11th October 2015

From unusual ovals to dynamic dual times, we look at what should be adorning your wrist right now. Words by Laura McCreddie.

Audemars Piguet Millenary Hand Wound

millenary hand wound

Considering just how feminine the look of this watch is, its original inspiration was a man’s watch. Audemars Piguet’s designer Octavio Garcia found a 1970s oval design in the brand’s Le Brassus museum and was drawn to the play of the simple and the complicated that is inherent in a watch of this shape. With the offset dial and visible mechanism, it might not be for everyone but then again when has Audemars Piguet ever catered for the masses? Released this year, the watch celebrated Audemars Piguet’s 20-year anniversary of the ladies Millenary Collection providing a new three-dimensional take on the calibre.

63006 | £25,900

Hublot Broderie Anglaise

broderie anglaise

When you think of Hublot, you tend to think of bold watches that grace the wrists of boxers. And what images does the word “broderie” conjure? White frothy bridesmaids’ dresses perhaps? Or leg-of-mutton blouses worn by free-spirited girls in shampoo ads? Well, these two worlds have unexpectedly collided in the form of the Hublot Broderie and, surprisingly, it works. Being Hublot, these watches are not embroidered with delicate petals but with skulls and roses, which cleverly feminises lines of the Big Bang. This is definitely a watch for those with fierce style.

Breguet Reine De Naples

reine de naples

As the name of this watch suggests, its original was made for a queen – Caroline Bonaparte, younger sister of Napoleon, and Queen of Naples by marriage to be precise. It also has the honour of being the first wristwatch on record. It is certainly an unusual looking watch, with its elongated oval case, diminishing-size numerals and crown at four o’clock, but why would a queen want to wear something ordinary? Fit for a queen it is with diamonds in all the right places including around the watch face and on the crown to catch the perfect amount of attention.

Tudor Glamour


Think of Tudor and chances are you’ll be conjuring up an image of a rugged, outsdoorsy chap sporting a deep tan and Black Bay or a North Flag (or is that just us…?) However, Tudor also do some really lovely women’s watches through its Glamour collection, which has all the technical prowess of its masculine counterparts but without the testosterone. They have that sporty elegance that brings to mind its stable mate, Rolex, while the combination of steel and diamonds mean it is up to you whether you keep it for after dark or make it your everyday piece.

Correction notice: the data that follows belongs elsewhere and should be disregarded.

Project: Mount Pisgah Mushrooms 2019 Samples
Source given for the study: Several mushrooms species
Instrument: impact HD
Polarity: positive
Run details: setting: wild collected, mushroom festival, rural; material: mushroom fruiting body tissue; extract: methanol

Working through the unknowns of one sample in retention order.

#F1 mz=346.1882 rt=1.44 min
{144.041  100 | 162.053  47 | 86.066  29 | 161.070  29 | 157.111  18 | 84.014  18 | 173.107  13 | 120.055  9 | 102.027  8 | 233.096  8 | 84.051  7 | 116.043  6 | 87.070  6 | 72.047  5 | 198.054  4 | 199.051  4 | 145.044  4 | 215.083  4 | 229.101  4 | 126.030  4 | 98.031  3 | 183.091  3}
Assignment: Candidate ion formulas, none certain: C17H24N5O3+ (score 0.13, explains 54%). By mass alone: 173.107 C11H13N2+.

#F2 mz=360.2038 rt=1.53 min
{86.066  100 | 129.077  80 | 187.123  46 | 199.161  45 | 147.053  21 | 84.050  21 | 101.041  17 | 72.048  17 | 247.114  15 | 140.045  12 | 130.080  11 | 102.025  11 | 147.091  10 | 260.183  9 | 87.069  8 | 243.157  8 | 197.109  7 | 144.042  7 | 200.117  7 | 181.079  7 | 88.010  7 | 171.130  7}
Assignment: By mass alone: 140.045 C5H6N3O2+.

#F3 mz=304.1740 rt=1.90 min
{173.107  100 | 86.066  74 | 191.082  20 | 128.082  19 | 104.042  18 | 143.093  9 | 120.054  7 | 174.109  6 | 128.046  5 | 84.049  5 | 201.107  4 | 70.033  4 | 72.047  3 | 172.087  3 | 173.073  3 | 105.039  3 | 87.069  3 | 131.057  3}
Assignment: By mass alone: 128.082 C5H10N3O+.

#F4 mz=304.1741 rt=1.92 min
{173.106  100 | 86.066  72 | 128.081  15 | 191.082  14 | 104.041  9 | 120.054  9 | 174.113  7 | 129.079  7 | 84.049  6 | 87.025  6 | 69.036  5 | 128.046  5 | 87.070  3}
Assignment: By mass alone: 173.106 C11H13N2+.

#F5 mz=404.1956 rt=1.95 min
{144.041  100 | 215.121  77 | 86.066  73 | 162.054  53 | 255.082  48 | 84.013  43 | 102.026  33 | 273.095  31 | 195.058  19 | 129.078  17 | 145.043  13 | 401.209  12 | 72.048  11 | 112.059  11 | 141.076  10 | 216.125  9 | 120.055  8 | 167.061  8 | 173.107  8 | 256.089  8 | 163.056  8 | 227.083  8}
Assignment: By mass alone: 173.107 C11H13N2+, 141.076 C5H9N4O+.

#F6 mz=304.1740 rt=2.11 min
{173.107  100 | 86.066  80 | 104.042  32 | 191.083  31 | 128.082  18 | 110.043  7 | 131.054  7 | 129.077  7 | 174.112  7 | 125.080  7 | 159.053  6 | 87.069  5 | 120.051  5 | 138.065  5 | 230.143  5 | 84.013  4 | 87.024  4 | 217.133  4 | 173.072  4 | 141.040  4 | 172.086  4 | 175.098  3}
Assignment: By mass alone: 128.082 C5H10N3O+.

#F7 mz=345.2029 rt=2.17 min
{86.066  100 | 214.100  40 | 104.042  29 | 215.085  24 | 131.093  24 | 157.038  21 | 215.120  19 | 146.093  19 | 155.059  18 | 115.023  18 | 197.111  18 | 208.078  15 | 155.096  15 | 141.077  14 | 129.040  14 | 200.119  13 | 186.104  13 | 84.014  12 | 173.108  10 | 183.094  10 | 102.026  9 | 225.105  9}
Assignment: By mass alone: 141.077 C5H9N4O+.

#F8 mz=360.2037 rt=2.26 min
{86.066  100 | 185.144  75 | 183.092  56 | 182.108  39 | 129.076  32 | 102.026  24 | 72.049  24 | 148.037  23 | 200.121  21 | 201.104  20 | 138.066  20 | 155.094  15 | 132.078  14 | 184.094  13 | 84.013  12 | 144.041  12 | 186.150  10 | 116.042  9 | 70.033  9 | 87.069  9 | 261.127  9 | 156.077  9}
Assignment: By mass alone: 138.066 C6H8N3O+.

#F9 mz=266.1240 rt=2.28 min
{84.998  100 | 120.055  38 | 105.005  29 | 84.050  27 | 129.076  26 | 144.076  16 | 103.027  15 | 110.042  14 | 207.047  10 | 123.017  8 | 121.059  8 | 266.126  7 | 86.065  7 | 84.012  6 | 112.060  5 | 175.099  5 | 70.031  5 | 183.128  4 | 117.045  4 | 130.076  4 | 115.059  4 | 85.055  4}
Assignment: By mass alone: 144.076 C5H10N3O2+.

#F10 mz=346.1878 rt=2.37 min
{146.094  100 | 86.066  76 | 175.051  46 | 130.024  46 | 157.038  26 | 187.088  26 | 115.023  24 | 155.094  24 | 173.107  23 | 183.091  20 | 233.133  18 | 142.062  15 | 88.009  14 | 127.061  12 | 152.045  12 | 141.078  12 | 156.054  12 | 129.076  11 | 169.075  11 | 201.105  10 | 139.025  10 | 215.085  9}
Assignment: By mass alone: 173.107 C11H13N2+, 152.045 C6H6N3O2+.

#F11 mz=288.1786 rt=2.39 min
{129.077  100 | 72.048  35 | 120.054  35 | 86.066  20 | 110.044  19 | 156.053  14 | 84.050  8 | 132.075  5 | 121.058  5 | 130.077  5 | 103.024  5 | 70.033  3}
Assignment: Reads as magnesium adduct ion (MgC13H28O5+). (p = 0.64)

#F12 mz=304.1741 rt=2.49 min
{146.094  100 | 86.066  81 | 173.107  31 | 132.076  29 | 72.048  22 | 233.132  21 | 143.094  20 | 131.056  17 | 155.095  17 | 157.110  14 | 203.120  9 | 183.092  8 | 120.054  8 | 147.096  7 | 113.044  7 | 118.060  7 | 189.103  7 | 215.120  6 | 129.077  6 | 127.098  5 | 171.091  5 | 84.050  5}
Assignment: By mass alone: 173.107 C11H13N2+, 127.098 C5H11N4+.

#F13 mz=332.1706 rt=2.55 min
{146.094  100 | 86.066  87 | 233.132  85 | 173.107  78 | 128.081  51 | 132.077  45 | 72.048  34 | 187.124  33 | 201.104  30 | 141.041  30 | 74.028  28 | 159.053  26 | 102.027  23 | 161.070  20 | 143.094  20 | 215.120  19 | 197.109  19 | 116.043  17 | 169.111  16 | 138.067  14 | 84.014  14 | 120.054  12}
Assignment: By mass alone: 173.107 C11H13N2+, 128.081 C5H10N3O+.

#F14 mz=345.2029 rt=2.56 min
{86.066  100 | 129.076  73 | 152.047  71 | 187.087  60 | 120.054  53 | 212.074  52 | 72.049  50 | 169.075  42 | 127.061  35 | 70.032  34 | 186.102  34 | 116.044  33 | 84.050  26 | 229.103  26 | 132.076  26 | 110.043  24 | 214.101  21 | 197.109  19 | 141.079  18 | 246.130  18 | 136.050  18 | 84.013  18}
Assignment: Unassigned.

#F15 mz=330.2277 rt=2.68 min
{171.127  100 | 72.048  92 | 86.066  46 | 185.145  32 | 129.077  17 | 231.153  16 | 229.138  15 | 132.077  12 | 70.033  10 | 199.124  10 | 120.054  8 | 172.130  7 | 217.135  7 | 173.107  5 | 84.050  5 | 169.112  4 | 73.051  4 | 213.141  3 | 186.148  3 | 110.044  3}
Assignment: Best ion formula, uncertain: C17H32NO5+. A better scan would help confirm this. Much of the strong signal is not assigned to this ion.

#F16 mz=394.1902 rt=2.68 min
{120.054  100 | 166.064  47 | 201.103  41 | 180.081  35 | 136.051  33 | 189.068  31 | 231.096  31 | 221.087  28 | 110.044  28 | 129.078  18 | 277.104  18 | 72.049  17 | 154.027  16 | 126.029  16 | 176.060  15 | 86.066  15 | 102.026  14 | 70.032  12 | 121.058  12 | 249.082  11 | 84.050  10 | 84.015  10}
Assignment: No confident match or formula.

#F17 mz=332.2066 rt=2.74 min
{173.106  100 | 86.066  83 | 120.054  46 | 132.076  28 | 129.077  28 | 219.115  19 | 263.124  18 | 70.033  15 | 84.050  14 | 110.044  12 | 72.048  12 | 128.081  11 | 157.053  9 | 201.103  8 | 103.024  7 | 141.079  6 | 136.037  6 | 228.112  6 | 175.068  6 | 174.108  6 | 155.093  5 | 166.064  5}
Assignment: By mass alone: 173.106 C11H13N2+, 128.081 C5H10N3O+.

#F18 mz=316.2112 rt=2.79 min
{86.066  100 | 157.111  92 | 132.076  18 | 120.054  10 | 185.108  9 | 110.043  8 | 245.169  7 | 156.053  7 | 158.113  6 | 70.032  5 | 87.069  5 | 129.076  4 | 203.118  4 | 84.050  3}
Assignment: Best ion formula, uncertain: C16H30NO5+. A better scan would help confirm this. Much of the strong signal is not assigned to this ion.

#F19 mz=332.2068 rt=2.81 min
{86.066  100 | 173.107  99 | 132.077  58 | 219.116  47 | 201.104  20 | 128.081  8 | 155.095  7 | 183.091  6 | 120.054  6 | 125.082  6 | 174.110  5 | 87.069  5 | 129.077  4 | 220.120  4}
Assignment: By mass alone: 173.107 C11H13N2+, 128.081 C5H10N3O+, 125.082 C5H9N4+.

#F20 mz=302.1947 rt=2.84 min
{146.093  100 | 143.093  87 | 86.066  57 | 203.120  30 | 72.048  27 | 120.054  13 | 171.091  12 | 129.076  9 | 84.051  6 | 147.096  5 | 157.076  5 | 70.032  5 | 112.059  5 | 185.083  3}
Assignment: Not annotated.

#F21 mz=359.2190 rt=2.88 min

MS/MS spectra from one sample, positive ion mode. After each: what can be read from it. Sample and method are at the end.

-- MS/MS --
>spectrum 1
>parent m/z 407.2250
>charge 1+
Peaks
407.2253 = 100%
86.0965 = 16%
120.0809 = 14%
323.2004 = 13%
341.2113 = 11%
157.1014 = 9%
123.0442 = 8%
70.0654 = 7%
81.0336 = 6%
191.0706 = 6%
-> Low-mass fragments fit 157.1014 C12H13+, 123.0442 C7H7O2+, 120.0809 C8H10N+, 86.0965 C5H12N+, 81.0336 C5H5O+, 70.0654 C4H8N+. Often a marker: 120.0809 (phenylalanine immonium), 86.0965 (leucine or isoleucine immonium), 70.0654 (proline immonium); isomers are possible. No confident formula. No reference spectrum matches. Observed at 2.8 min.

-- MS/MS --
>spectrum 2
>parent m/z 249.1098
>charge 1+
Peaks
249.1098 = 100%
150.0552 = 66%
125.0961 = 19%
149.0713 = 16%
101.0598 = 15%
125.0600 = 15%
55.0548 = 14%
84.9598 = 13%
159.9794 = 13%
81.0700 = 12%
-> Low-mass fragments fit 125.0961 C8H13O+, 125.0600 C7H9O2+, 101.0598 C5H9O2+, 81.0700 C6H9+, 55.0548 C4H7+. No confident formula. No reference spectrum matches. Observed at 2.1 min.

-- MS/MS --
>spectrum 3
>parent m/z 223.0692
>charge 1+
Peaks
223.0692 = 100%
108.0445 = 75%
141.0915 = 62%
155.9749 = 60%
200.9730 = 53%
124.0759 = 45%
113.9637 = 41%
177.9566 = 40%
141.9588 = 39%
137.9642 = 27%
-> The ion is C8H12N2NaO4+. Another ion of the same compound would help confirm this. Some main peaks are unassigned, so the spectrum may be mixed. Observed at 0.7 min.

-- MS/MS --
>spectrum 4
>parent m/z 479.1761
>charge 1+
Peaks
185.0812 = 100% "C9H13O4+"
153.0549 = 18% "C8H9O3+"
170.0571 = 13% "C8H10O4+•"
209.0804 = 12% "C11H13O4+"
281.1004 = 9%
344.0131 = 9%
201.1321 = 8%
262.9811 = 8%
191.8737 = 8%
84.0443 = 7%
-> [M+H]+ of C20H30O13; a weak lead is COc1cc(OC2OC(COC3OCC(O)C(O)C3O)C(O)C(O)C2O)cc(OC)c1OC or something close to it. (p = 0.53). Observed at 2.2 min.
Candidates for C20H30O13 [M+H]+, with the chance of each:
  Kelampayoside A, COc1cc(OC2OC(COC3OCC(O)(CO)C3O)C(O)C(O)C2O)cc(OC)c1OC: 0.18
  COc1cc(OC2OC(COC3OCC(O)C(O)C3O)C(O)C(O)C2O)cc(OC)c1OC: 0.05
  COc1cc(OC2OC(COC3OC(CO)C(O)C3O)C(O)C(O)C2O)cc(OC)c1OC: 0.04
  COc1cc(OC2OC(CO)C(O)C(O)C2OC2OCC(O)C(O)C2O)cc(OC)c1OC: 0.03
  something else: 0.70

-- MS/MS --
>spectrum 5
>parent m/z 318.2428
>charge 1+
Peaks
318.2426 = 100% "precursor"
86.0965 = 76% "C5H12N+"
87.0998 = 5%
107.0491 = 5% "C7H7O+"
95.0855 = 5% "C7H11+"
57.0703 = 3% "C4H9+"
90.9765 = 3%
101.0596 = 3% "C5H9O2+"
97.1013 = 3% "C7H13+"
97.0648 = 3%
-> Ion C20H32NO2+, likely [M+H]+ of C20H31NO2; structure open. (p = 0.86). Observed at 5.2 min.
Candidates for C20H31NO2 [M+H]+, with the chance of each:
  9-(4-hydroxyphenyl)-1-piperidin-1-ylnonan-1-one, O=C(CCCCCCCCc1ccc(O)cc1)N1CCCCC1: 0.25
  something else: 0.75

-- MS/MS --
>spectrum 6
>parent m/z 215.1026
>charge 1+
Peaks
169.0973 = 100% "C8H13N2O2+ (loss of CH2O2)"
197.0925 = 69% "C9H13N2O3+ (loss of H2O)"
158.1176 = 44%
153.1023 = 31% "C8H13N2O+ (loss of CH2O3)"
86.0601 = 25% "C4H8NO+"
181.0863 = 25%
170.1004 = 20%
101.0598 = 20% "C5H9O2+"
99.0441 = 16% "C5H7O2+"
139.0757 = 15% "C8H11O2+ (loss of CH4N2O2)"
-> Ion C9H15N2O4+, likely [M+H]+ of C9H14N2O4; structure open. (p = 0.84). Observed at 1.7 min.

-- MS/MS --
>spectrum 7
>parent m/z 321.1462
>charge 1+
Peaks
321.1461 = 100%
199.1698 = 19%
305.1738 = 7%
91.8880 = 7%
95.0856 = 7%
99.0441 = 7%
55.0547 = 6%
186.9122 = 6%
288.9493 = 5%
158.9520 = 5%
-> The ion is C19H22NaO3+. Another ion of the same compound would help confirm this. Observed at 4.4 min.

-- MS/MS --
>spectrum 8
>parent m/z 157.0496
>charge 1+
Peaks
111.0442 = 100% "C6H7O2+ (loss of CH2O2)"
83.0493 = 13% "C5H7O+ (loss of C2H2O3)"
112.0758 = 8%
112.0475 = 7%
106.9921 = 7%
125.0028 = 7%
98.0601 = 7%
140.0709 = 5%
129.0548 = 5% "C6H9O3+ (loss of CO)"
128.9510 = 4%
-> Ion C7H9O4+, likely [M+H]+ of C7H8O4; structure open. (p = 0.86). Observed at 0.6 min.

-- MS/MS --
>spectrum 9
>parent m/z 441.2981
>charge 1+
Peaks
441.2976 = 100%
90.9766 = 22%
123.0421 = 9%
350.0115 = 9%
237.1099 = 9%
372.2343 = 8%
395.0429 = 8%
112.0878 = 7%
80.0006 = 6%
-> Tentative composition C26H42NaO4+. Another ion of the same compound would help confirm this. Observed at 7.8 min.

Baume & Mercier Promesse Automatic

promesse automatic

Women’s watches always seemed like a second thought at Baume & Mercier; that was until it brought out the Promesse. Based on a piece from the 1970s that was found in the brand’s archives (definitely Baume & Mercier’s heyday for ladies’ watches), it is a gorgeous example of women’s watch design. The brilliance lies in that it has an overall classic look, but closer inspection reveals its beautiful details. There is the oval bezel surrounding a round dial, the drape guilloche pattern design and curved bracelet links that sit smoothly on the wrist. It is an elegant watch and a real return to feminine form for Baume & Mercier.

Parmigiani Fleurier Metropolitaine


Parmigiani Fleurier launched its Metropolitaine collection to appeal to young, cool urbanites who wanted to invest in a luxury watch but were put off by the classic designs available. Considering its relative youth – it has only been making watches since the 1990s – it isn’t surprising that Parmigiani should create a line to appeal to a younger generation of watch lovers. With this you get all the prowess that a luxury Swiss watchmaking name can bestow, but in a much more exciting outfit. The contrast between the red face and white Hermes leather strap is all you need to make an important statement.

Ulysse Nardin Dual Time Lady

dual time lady

The dual-time function is fast becoming the complication du jour for women’s watches. This is due, anecdotally, to more women resuming high-powered careers after having children and needing to know what the home time is when on a business trip. The Ulysse Nardin is one of the easiest of this type of complication to decipher – the home time shown as a number at 9 o’clock – and the pushers make it just as simple to set. It’s basically the ideal dual time for the busy career woman. Who said it was impossible to be in two places at once? Thanks to Ulysse Nardin, time travel has, almost, been made possible.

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